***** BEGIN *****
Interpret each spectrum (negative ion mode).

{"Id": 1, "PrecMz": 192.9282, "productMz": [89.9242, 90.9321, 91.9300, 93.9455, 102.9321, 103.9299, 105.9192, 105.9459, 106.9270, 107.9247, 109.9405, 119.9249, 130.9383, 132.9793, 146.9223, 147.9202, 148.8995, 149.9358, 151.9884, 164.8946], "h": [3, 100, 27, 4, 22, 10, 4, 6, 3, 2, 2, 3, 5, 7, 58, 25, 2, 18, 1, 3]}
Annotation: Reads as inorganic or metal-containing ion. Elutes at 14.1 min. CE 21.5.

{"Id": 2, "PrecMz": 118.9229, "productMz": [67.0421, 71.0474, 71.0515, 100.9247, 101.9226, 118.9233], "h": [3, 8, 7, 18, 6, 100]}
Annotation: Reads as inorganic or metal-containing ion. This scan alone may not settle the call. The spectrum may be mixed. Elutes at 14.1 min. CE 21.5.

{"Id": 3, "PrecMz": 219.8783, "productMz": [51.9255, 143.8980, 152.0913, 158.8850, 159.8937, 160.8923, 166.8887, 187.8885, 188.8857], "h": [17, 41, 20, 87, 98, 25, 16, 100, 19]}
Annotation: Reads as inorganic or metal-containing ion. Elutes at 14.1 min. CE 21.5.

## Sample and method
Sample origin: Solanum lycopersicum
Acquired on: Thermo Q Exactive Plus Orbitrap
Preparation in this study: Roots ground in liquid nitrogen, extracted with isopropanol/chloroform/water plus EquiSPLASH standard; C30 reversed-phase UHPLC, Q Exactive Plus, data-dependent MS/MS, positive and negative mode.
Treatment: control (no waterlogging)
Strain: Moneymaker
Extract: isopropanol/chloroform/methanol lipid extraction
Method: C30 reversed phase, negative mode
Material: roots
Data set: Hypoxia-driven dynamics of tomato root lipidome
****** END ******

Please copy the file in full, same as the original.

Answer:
Interpret each spectrum (negative ion mode).

{"Id": 1, "PrecMz": 192.9282, "productMz": [89.9242, 90.9321, 91.9300, 93.9455, 102.9321, 103.9299, 105.9192, 105.9459, 106.9270, 107.9247, 109.9405, 119.9249, 130.9383, 132.9793, 146.9223, 147.9202, 148.8995, 149.9358, 151.9884, 164.8946], "h": [3, 100, 27, 4, 22, 10, 4, 6, 3, 2, 2, 3, 5, 7, 58, 25, 2, 18, 1, 3]}
Annotation: Reads as inorganic or metal-containing ion. Elutes at 14.1 min. CE 21.5.

{"Id": 2, "PrecMz": 118.9229, "productMz": [67.0421, 71.0474, 71.0515, 100.9247, 101.9226, 118.9233], "h": [3, 8, 7, 18, 6, 100]}
Annotation: Reads as inorganic or metal-containing ion. This scan alone may not settle the call. The spectrum may be mixed. Elutes at 14.1 min. CE 21.5.

{"Id": 3, "PrecMz": 219.8783, "productMz": [51.9255, 143.8980, 152.0913, 158.8850, 159.8937, 160.8923, 166.8887, 187.8885, 188.8857], "h": [17, 41, 20, 87, 98, 25, 16, 100, 19]}
Annotation: Reads as inorganic or metal-containing ion. Elutes at 14.1 min. CE 21.5.

## Sample and method
Sample origin: Solanum lycopersicum
Acquired on: Thermo Q Exactive Plus Orbitrap
Preparation in this study: Roots ground in liquid nitrogen, extracted with isopropanol/chloroform/water plus EquiSPLASH standard; C30 reversed-phase UHPLC, Q Exactive Plus, data-dependent MS/MS, positive and negative mode.
Treatment: control (no waterlogging)
Strain: Moneymaker
Extract: isopropanol/chloroform/methanol lipid extraction
Method: C30 reversed phase, negative mode
Material: roots
Data set: Hypoxia-driven dynamics of tomato root lipidome